Evolution2012: Monday

I hope you'll indulge me as I geek out a bit about salamanders.  I used to work with them as an undergrad, and I still have a spot in my heart for the little guys.  Now I haven't really kept up with salamanders in any sort of professional way, but I talk about them in my classes, because they make such great examples of all sorts of evolutionary processes. Why gush about salamanders?  I started the day with three talks on the red-backed salamander Plethodon cinereus , and it was great.  One of those talks was from Andrew Kraemer from Iowa State who talked about one form of P. cinereus that appears to be a Batesian mimic of the red-spotted eft.  A Batesian mimic is a species that looks a lot like a different (model) species.  The model species is generally noxious, while the mimic is not.  So the Batesian mimic is trying to take advantage of the appearance of the model, which presumably reduces predation (since predators would avoid noxious prey).  In this system, the red-spo

Evolution2012: Reactions to arsenic life rebuttal

One of the things that's always bugged me about science journalism is the hype that's given to new discoveries but not to the work that comes after.  That's definitely not the case this time.  Check out all the news articles that flatly declare: NASA got the arsenic life claim wrong: Google News search Also, here's Carl Zimmer's live blog of Redfield's talk.  It was quite an evening. Feedback? Email me at toddcharleswood [at] gmail [dot] com.

Evolution2012: Rosie Redfield

She was an absolute delight!  Where did the NASA scientists go wrong?  "Fall in love with your hypothesis, and then try to kill it." For those who don't know what I'm talking about, Redfield sort of led the charge against NASA's claim of finding a bacterium that can grow on arsenic instead of phosphorus.  Here's the post that started it all: Arsenic-associated bacteria (NASA's claims) You can read the full report of her results in her new Science  paper, which was just published an hour ago: Reaves et al.  2012. Absence of Detectable Arsenate in DNA from Arsenate-Grown GFAJ-1 Cells . Science  10.1126/science.1219861 You might also be interested in a paper that comes to similar conclusions: Erb et al. 2012. GFAJ-1 Is an Arsenate-Resistant, Phosphate-Dependent Organism . Science DOI: 10.1126/science.1218455 Feedback? Email me at toddcharleswood [at] gmail [dot] com.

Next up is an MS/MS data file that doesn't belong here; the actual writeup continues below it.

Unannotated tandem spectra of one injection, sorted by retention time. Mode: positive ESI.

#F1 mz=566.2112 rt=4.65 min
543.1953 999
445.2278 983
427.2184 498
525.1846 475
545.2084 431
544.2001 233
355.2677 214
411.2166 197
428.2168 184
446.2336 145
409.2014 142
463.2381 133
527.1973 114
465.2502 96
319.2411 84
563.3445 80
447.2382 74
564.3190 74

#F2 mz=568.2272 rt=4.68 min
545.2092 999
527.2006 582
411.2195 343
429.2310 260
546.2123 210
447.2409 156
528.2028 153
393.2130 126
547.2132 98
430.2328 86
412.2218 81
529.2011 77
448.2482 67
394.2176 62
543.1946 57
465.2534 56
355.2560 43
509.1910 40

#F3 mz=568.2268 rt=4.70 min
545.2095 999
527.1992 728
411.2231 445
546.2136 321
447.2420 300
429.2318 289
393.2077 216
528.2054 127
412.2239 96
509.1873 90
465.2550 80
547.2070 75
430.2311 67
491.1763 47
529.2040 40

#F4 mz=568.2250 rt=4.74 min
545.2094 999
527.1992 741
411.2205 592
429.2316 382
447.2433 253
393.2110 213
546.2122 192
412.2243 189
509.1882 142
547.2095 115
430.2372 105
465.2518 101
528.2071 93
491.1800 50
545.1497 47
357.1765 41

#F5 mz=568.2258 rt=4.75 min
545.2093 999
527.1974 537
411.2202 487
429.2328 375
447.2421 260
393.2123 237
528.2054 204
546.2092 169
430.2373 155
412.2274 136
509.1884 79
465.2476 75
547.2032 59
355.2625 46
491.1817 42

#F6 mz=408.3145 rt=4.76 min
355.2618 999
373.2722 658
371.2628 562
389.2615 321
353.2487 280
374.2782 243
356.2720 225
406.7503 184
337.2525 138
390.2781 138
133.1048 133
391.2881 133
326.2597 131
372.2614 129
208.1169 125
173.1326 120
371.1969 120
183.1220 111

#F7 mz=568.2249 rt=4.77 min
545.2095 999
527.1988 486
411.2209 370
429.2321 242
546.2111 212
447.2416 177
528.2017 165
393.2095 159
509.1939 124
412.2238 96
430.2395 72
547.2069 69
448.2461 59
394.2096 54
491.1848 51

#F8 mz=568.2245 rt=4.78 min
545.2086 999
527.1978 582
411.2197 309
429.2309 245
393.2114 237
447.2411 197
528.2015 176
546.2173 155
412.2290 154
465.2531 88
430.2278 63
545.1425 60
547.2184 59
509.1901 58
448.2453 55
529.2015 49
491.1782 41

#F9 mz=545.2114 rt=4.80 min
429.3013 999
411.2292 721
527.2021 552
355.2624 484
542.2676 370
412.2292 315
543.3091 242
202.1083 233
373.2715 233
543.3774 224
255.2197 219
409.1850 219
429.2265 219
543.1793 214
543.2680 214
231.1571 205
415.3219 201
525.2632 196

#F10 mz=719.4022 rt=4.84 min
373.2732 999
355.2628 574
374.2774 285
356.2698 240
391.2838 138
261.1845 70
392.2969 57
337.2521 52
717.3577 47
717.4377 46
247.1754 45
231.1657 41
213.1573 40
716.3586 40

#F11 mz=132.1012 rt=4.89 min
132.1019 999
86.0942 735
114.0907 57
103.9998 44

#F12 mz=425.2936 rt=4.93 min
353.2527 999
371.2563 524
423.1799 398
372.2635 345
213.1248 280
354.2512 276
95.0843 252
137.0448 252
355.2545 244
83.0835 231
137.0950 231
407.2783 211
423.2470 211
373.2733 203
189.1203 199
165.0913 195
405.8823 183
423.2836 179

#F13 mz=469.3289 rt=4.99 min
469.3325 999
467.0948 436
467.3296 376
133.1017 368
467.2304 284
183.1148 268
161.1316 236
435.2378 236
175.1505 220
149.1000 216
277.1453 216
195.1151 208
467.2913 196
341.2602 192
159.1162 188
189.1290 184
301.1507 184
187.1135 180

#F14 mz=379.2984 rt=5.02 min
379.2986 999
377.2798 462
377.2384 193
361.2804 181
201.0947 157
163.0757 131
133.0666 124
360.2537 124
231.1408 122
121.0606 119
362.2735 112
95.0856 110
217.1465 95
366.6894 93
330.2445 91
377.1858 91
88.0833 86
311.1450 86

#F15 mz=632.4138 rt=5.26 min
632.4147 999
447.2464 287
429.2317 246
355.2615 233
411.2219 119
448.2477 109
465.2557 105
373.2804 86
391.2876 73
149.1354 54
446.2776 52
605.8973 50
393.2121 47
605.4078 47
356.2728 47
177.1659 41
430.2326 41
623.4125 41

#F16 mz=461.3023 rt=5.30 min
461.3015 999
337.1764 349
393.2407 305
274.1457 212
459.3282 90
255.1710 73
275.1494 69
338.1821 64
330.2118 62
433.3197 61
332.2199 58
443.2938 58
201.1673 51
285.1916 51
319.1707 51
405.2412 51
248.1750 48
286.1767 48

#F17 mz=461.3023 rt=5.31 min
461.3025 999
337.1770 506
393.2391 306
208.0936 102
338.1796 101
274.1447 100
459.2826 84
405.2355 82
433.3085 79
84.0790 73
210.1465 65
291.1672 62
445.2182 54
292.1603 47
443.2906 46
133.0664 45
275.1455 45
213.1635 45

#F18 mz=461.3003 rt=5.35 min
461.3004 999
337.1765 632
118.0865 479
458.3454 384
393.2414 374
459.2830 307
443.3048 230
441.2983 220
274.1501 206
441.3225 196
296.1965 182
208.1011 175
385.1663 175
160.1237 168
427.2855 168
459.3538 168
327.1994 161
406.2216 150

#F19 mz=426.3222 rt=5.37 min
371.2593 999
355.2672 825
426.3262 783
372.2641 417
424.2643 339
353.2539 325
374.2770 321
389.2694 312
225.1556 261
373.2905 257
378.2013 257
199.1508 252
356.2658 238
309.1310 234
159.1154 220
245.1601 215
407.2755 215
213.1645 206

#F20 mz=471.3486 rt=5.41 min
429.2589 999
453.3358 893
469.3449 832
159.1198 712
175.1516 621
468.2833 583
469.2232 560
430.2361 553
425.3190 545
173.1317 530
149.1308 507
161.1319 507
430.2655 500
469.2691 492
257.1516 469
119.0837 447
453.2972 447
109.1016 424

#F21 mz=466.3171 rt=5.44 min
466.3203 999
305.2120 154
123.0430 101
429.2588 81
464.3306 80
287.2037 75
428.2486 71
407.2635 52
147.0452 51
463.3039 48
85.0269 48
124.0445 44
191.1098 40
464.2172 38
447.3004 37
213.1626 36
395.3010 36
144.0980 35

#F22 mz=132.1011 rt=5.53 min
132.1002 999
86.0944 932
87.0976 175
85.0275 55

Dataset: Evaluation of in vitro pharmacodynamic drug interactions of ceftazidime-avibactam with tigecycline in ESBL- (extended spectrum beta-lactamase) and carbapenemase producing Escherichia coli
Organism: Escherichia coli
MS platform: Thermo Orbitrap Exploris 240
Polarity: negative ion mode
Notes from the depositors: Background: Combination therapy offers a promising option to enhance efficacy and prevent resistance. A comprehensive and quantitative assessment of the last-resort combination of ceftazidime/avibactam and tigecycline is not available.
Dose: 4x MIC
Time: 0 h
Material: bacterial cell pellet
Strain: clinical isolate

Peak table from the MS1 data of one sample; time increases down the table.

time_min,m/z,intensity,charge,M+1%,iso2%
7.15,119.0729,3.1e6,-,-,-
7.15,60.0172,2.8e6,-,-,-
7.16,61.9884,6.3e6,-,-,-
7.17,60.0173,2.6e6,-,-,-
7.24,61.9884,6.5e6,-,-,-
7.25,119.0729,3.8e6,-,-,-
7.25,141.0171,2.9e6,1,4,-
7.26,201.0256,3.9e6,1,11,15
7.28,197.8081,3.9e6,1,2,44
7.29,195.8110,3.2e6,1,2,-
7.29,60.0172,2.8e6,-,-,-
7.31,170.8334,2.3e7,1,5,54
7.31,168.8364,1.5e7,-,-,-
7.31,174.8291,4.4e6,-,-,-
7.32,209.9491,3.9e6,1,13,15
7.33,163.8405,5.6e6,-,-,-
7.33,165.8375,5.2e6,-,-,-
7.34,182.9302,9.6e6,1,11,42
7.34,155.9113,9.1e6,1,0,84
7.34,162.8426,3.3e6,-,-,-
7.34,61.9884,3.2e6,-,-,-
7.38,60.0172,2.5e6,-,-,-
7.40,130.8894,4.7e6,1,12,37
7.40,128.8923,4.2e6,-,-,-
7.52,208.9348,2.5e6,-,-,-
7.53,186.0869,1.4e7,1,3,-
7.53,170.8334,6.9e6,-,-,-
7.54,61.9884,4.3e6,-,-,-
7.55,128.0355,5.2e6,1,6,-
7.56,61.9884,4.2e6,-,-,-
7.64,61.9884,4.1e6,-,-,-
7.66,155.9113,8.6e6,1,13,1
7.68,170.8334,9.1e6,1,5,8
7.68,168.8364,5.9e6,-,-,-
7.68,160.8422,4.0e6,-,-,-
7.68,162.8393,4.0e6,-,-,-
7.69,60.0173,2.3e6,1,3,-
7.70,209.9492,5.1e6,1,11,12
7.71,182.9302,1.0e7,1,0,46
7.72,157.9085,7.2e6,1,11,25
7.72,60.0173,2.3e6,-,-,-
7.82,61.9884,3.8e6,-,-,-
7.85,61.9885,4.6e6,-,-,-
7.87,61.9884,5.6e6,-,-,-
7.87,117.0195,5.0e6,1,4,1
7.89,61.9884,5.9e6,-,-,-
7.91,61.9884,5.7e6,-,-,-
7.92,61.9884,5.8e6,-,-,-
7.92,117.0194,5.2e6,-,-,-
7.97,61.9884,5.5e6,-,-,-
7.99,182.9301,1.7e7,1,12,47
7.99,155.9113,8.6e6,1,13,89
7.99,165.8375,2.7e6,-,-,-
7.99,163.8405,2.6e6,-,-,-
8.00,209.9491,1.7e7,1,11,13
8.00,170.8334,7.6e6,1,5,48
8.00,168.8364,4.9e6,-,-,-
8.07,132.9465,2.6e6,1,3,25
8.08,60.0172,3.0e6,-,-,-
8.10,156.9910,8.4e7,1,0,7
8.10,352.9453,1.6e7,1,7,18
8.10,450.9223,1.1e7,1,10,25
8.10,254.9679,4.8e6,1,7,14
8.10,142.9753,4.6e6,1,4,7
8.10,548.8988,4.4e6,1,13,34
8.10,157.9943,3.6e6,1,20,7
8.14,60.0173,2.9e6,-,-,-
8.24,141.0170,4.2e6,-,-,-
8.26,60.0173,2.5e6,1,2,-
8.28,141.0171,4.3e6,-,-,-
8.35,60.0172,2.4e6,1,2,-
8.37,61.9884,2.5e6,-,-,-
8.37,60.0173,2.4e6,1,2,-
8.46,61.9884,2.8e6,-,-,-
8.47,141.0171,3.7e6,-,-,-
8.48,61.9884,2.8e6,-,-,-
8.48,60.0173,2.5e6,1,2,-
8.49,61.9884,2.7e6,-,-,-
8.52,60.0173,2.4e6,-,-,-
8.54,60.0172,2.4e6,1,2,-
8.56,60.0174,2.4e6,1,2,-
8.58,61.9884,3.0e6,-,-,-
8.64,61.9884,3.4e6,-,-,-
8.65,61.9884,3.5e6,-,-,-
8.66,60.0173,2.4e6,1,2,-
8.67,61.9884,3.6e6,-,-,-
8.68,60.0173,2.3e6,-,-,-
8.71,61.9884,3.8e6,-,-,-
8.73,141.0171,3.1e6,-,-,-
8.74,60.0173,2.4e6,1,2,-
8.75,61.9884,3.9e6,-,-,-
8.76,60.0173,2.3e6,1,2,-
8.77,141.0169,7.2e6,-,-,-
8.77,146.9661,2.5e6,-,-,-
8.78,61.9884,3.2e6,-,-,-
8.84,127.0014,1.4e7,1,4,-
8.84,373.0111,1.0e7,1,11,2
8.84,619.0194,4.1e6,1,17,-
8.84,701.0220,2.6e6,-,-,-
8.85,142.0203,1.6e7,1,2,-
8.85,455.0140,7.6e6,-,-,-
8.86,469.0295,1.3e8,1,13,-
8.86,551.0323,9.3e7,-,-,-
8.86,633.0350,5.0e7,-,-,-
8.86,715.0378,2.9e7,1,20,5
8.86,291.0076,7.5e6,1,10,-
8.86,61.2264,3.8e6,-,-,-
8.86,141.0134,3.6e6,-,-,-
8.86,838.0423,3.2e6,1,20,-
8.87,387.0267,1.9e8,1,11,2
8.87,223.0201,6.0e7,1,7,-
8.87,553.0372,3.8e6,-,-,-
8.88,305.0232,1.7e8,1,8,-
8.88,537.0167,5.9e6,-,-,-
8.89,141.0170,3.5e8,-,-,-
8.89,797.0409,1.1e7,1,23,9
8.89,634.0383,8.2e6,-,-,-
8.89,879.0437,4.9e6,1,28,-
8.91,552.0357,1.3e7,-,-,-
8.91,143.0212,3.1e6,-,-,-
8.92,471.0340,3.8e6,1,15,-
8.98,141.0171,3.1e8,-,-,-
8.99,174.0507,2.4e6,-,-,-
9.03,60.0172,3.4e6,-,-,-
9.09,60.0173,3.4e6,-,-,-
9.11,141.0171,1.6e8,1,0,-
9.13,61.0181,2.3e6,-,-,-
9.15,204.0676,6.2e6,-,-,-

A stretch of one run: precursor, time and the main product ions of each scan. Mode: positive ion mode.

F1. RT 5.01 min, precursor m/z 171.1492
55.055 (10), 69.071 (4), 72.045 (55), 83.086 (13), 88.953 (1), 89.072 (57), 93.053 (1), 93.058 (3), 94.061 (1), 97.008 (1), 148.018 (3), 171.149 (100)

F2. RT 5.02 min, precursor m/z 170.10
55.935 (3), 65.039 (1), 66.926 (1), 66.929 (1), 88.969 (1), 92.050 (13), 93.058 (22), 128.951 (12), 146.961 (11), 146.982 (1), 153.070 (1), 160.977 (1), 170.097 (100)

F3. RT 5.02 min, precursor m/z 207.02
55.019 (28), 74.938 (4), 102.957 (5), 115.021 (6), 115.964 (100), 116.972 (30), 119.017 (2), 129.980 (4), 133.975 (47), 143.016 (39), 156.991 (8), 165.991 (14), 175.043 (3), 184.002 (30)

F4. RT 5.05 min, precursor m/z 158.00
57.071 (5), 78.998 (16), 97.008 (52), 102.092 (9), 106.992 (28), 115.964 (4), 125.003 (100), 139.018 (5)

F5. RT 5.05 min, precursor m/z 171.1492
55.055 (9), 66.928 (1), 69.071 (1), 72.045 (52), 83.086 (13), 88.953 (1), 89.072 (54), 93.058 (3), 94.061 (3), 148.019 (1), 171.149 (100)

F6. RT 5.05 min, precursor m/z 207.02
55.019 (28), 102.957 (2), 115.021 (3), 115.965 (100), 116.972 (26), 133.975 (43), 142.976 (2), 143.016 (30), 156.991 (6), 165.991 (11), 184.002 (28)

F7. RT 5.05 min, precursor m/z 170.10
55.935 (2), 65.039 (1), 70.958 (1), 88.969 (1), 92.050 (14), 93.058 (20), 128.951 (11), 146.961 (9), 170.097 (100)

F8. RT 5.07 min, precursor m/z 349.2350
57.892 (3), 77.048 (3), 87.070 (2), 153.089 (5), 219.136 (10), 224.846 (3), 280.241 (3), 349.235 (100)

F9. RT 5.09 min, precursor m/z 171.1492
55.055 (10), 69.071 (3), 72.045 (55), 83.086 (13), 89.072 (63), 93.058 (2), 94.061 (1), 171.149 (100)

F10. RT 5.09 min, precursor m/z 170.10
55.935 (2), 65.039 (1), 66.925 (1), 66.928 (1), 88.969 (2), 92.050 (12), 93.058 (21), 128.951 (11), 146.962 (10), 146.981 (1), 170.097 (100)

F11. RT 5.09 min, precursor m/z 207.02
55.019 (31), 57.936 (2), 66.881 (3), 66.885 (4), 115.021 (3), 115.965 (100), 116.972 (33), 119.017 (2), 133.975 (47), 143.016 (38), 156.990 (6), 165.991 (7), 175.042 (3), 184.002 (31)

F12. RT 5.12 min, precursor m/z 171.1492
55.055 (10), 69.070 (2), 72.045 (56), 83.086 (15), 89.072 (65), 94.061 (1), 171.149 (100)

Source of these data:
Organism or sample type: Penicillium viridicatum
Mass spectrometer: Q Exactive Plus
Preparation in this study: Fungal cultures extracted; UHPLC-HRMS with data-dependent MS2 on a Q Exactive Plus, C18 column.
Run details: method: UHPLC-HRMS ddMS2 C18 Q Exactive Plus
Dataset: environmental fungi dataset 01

Evolution2012: Sunday

This morning's sessions were pretty interesting.  I attended a speciation session first, then phylogeography before lunch.  To me the most memorable talk of the morning was Diogo Silva's research on an emerging pathogen of coffee, Colletotrichum kahawae .  Currently, the pathogen infects arabica coffee in subsaharan Africa, and it hasn't spread (yet) to other continents.  Silva is trying to determine where it came from, and his results implicate a group of related Colletotrichum pathogens from other species, which suggests that Colletotrichum emerged in part by a host shift.  As a creationist I'm intrigued by the origin of pathogens and pathology, and this certainly adds to our understanding of that intriguing subject. I also quite enjoyed Luciano Beheregaray's presentation on Amazonian fish, which was extremely interesting and challenging.  He's found fish that occupy a flooded forest habitat (never the open river), but more importantly, there's pretty

Evolution2012: Saturday

Greetings from Ottawa!  I'm here for the annual evolution conference, which has been pretty fun so far.  I know some readers might find it hard to believe that a creationist would enjoy a big conference with hundreds of evolutionary biologists, but I am.  True, I'm not exactly "one of the boys," but I'm learning a lot, and I'm really enjoying Ottawa. For me one of the biggest delights of the conference are the talks I didn't know I would like.  I typically read through the program and pick out sessions I think I'll be interested in, but inevitably there are talks with cryptic titles of little interest to me that turn out to be great.  This morning, Graham Slater of UCLA surprised me with his talk "Robust regression and posterior predictive approaches to improve the fit of evolutionary models for quantitative traits."  I confess that that title did not appeal to me, but it was well worth it. Slater is attempting to evaluate "early bu

A Tale of Two Scientists: What Really Happened 'In the Beginning' | Christianity Today

I thought you might be interested in seeing this: A Tale of Two Scientists: What Really Happened 'In the Beginning' | Christianity Today Feedback? Email me at toddcharleswood [at] gmail [dot] com.

New CORE website

Just before I jet off to Ottawa for Evolution2012 , I wanted to let you know that we just finished revising the CORE website, complete with a kind of corny introductory video.  It's a simpler layout than the previous version, and in the coming weeks, we'll actually be adding new content.  (I know, it's unheard of!  This is the first really big makeover for our website in six years.)  Check out the revised site right here: Bryan College Center for Origins Research In the next few days, I'll be blogging my experiences at the evolution conference, so stay tuned for that. Feedback? Email me at toddcharleswood [at] gmail [dot] com.

Origins 2012 full schedule and BONUS!

We've posted the full schedule for Origins 2012 at the CBS website .  Since we had fewer submissions this year, we decided to devote the extra time to extra presentations for the general conference.  Here are the bonus sessions: Catastrophic Plate Tectonics and the Geology of the Flood Kurt Wise Professor of Science, Truett-McConnell College A Creationist Perspective on Radiometric Dating Andrew Snelling Director of Research, Answers in Genesis Creation Biology for the Twenty-first Century Todd Wood Associate Professor of Science, Bryan College Jerusalem Earthquake of 33 AD: Finding Bible Earthquakes in Laminated Dead Sea Sediment Steve Austin Adjunct Professor of Geology, Cedarville University These presentations will take place on Friday evening beginning at 6:30 pm.  After the presentations, there will be a special Q&A with the speakers.  These bonus presentations are available to everyone signed up for the conference, including those who purchased bronze ti